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What sets apart the most visionary, timeless and inspiring companies and people from those who are merely successful? Contrary to what you may guess, it’s not great leadership, ideas or timing. Rather, the recipe for becoming a visionary and achieving long-term success is value-driven and surprisingly easy to learn from.
Over the course of six years, Jim Collins and Jerry I. Porras conducted a study at Stanford’s Graduate School of Business where they analyzed data on companies who were founded prior to 1950 (thus lasted through several eras) and reached exceptional levels of success. From their study, they discovered surprising patterns that allowed visionary companies to surpass their competition.
Last month we chose Built to Last, the result of that study, as our Science of People book club book to learn how, as individuals, we can implement the strategies used by the world’s most visionary companies to become visionaries ourselves.
Here are my five favorite lessons from the book:
Don’t Give in to the “Tyranny of the Or”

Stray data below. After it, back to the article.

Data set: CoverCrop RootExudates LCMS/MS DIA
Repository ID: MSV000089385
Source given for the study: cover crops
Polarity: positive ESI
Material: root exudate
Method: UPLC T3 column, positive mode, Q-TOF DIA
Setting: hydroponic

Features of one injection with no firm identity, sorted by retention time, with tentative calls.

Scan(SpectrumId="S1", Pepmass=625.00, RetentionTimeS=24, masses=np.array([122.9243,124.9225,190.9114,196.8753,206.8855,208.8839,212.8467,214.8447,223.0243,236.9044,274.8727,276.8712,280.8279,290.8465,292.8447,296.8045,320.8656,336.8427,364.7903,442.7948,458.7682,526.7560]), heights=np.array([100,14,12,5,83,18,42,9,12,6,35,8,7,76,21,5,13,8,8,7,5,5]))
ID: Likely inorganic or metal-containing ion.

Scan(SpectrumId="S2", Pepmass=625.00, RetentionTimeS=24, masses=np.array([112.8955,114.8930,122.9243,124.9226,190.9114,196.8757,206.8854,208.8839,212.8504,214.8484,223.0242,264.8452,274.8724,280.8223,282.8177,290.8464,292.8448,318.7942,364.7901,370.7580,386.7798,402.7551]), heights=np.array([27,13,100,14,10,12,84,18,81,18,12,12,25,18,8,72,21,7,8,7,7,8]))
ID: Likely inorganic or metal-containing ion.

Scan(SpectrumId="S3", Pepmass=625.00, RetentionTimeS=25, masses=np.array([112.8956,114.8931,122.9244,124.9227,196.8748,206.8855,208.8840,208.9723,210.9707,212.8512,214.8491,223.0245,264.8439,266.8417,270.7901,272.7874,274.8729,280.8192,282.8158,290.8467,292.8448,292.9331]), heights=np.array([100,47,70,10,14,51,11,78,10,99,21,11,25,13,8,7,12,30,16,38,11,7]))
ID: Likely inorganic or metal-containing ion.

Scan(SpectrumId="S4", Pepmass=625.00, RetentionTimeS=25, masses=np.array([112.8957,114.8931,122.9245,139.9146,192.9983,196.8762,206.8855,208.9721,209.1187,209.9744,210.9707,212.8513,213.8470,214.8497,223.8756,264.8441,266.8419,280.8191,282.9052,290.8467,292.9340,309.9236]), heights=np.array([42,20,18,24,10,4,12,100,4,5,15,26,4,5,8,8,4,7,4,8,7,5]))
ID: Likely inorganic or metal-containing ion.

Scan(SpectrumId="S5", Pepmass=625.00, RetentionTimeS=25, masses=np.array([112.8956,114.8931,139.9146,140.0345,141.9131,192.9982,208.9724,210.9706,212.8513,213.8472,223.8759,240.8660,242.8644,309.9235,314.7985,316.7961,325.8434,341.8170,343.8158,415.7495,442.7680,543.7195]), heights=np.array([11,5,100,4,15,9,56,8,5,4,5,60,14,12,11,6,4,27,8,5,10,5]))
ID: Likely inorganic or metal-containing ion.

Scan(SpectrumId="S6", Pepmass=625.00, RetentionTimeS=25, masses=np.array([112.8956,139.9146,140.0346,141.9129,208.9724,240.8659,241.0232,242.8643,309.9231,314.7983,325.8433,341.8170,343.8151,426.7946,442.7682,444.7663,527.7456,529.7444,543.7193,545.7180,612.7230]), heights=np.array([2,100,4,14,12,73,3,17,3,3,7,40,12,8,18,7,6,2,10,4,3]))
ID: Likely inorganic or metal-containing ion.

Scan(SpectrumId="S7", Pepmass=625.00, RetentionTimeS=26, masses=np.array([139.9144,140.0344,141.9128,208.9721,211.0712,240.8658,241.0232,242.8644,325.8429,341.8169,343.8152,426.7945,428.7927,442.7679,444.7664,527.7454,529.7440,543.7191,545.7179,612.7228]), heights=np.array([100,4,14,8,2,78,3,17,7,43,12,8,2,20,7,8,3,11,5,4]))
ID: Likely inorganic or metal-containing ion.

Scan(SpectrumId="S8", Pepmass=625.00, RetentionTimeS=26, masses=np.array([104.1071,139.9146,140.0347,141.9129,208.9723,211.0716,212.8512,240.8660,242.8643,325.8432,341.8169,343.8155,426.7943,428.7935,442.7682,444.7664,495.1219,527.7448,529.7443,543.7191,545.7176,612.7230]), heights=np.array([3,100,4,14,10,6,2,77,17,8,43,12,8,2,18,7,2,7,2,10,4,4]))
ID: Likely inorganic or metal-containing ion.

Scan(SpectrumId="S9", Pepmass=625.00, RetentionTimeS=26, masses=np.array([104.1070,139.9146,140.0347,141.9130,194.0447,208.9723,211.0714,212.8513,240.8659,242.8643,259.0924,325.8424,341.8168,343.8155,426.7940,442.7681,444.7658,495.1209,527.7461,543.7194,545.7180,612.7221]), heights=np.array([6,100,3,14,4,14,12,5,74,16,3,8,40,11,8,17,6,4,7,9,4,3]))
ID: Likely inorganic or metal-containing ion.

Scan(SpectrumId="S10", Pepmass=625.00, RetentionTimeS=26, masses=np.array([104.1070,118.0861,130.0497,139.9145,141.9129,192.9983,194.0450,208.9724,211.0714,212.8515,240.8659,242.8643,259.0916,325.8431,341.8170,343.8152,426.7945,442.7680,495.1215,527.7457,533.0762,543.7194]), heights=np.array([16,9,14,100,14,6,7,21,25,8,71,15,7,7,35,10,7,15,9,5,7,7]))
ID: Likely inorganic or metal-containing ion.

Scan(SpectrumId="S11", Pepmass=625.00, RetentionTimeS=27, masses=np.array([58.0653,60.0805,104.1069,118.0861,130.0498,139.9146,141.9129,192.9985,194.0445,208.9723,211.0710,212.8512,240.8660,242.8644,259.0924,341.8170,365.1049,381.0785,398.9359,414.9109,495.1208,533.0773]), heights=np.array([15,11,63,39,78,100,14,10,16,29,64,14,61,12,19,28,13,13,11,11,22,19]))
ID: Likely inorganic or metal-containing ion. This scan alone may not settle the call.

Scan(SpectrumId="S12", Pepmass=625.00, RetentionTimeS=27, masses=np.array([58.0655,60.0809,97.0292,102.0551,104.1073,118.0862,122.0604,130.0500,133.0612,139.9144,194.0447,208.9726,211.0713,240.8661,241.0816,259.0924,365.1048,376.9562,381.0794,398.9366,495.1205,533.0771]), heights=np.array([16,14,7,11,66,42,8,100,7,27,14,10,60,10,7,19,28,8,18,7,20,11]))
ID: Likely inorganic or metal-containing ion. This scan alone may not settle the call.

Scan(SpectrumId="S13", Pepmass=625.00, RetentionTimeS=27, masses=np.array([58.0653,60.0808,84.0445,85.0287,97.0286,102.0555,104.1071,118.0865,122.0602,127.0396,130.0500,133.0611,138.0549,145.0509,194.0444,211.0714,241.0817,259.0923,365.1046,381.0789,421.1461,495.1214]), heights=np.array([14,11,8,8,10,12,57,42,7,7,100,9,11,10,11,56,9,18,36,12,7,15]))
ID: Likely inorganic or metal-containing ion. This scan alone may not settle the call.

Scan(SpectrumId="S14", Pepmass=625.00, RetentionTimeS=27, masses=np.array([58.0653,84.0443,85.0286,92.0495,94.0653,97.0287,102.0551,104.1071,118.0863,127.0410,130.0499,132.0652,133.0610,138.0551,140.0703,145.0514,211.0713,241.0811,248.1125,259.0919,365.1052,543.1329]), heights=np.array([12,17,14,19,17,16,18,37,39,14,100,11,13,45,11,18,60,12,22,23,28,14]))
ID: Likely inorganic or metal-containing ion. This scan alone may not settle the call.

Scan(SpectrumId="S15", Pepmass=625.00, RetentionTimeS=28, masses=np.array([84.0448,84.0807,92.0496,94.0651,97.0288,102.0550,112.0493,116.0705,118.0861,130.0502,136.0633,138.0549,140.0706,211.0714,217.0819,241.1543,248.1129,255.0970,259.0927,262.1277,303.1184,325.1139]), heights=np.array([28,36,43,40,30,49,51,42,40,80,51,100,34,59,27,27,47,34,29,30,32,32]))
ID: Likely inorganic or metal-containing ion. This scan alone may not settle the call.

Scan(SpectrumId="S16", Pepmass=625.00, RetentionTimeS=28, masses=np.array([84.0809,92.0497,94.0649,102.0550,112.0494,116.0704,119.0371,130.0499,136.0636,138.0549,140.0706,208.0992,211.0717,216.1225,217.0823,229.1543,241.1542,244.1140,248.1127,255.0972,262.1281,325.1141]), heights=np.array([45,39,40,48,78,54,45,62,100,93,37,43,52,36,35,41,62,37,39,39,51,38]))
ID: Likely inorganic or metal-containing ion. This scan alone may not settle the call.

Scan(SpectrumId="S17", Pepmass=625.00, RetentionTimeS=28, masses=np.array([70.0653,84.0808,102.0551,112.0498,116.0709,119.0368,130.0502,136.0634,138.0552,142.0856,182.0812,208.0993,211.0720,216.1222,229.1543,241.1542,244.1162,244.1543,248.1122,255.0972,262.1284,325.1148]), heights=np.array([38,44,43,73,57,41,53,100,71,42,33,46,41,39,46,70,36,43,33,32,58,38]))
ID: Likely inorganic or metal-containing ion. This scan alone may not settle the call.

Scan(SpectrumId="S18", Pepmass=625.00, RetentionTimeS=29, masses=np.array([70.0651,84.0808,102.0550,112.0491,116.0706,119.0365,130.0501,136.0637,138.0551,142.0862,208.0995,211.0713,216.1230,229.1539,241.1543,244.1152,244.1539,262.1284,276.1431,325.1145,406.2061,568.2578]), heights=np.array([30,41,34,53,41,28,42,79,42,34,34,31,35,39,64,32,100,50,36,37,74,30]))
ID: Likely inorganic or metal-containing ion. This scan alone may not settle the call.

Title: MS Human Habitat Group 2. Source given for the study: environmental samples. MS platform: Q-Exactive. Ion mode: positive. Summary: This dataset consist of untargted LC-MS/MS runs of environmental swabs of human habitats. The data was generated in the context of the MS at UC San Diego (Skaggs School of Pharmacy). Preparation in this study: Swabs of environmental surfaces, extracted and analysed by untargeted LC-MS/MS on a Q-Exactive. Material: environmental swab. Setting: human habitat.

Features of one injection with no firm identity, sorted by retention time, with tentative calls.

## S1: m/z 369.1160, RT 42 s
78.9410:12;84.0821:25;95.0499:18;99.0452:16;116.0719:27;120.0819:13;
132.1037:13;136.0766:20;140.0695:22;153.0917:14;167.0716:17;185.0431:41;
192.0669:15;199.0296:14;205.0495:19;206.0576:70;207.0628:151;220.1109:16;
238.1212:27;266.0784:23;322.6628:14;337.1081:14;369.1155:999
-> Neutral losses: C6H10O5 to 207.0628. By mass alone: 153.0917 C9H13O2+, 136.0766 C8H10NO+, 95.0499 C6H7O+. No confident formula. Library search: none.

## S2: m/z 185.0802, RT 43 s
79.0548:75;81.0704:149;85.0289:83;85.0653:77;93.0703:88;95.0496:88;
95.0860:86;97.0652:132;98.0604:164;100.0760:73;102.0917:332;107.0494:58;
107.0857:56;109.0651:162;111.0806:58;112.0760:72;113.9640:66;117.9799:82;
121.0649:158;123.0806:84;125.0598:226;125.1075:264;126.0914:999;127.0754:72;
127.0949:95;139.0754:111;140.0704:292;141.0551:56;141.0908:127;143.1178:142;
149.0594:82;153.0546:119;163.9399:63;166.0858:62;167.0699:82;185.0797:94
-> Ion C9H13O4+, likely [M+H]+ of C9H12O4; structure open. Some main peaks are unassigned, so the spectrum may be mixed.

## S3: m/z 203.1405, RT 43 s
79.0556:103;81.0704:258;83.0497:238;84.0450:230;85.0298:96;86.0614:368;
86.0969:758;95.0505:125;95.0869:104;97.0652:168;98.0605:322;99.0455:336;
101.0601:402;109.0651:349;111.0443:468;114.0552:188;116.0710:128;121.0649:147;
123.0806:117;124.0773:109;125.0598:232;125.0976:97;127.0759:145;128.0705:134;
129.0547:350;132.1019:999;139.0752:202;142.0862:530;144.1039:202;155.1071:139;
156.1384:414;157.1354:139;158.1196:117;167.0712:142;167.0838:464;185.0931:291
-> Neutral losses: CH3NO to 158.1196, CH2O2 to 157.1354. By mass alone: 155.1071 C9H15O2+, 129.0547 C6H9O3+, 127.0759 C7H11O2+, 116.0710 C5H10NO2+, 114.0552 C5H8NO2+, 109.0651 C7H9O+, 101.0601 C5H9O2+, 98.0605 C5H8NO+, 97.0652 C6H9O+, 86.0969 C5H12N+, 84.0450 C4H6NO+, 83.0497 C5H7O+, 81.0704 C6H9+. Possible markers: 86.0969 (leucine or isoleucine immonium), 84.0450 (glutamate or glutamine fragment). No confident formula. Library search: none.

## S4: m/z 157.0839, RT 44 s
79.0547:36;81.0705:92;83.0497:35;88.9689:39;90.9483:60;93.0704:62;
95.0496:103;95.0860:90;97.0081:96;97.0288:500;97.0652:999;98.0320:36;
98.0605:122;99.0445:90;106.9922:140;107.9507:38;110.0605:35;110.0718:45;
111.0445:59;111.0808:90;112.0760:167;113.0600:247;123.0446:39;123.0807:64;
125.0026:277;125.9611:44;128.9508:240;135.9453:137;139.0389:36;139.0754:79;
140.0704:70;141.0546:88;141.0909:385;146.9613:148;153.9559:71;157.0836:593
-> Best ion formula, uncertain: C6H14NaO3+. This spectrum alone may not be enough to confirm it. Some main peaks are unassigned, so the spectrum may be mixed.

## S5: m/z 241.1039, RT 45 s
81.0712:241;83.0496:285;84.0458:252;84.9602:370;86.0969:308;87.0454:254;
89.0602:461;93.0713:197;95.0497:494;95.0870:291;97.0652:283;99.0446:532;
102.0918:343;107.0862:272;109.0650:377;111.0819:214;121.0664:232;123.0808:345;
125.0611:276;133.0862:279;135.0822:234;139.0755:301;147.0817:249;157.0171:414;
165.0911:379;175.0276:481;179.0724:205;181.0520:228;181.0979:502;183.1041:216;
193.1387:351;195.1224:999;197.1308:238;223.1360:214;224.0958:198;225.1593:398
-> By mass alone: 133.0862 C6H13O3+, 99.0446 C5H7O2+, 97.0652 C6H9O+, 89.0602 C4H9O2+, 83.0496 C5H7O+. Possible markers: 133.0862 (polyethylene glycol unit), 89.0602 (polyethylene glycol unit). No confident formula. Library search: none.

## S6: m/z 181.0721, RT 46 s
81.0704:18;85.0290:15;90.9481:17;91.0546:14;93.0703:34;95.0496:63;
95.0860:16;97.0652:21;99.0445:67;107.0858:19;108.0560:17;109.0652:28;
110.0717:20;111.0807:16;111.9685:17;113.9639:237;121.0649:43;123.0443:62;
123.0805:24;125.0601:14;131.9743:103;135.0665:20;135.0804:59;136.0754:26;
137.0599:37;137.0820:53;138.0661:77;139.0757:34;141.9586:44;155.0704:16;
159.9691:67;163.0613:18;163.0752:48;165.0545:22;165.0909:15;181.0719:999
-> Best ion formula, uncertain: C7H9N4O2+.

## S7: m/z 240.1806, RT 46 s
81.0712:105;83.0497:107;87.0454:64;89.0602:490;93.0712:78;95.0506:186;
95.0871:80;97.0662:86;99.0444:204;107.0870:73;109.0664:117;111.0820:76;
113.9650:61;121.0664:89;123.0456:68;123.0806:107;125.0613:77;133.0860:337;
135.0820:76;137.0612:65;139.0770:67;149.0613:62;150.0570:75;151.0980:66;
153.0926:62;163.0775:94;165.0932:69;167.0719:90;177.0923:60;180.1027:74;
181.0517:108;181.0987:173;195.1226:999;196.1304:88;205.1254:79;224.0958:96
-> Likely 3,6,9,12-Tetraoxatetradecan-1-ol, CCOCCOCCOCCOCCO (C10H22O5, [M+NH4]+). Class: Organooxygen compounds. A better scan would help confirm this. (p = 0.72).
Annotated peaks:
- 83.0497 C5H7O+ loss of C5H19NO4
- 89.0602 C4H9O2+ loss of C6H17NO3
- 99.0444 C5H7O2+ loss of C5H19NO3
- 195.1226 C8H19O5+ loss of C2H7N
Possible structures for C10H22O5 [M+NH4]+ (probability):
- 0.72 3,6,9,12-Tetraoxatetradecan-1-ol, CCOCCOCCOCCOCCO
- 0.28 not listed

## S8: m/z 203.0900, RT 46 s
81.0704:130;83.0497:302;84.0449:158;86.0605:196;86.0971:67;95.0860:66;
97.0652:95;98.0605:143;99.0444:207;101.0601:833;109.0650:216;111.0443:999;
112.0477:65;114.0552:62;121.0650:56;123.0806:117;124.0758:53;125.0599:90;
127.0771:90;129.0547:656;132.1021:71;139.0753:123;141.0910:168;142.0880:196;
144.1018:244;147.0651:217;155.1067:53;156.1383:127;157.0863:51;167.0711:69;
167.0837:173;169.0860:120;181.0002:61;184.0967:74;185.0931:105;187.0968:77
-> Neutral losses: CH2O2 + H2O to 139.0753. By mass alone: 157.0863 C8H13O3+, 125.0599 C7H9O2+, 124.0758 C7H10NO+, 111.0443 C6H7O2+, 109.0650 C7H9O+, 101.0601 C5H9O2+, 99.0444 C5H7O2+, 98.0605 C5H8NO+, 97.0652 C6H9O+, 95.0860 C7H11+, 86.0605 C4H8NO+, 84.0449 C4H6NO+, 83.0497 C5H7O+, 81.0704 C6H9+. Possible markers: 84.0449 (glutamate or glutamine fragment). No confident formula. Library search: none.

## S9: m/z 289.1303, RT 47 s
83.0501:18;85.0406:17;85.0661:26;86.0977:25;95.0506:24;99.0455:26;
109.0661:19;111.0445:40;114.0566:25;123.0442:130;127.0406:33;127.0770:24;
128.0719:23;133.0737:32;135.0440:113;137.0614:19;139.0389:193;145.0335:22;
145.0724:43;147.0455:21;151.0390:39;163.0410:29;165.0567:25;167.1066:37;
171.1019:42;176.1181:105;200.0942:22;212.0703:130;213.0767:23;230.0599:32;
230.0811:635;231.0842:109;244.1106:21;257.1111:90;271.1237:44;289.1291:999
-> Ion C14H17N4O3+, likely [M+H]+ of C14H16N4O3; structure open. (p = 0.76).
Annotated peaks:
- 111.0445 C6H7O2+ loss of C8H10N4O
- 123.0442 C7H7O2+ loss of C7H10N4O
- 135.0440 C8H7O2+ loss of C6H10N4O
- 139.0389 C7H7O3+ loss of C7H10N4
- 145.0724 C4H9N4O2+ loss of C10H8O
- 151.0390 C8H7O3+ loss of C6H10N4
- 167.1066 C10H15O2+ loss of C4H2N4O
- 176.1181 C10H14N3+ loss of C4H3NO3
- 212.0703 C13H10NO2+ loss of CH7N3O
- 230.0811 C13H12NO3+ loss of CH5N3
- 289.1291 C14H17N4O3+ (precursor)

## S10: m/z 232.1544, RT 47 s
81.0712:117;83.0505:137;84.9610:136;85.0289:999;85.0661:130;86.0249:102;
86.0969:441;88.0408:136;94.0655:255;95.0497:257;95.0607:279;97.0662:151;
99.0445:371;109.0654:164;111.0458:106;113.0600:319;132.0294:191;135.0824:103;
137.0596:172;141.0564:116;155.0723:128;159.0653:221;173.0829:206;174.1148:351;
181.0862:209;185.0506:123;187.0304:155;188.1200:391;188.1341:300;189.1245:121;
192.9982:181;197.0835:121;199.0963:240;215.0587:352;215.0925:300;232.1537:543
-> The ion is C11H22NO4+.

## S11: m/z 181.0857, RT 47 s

Too many people and companies sabotage their own happiness by believing in what Collins and Porras call the “tyranny of the or.” The tyranny of the or is the belief that, when given the option of two good things, you must choose one or the other. You can’t have both.
Here are some examples of how the tyranny of the or can limit your life:
- I use my free time to have fun with friends or to meet my fitness goals.
- I can focus on building my career or be a parent who is highly involved in my kids’ lives.
- I can be sleep-deprived and successful or well-rested and unaccomplished.
Instead of being oppressed by the tyranny of the or, the most visionary companies challenge the status quo by embracing the “genius of the and” and so you can you.
- I can have fun with friends and stay in shape by inviting them to do fun, calorie-burning activities like hiking, kayaking and dancing.
- I can build my career and be an involved parent by setting aside special times for my kids and catching up on work after the kids have gone to bed.
- I can be successful and well-rested by implementing better time management strategies to make sure I have time to get enough sleep.
These are just a few examples. The point, rather than accepting that all good things come with tradeoffs, visionary companies create solutions so that they can get the best of both worlds and so should you.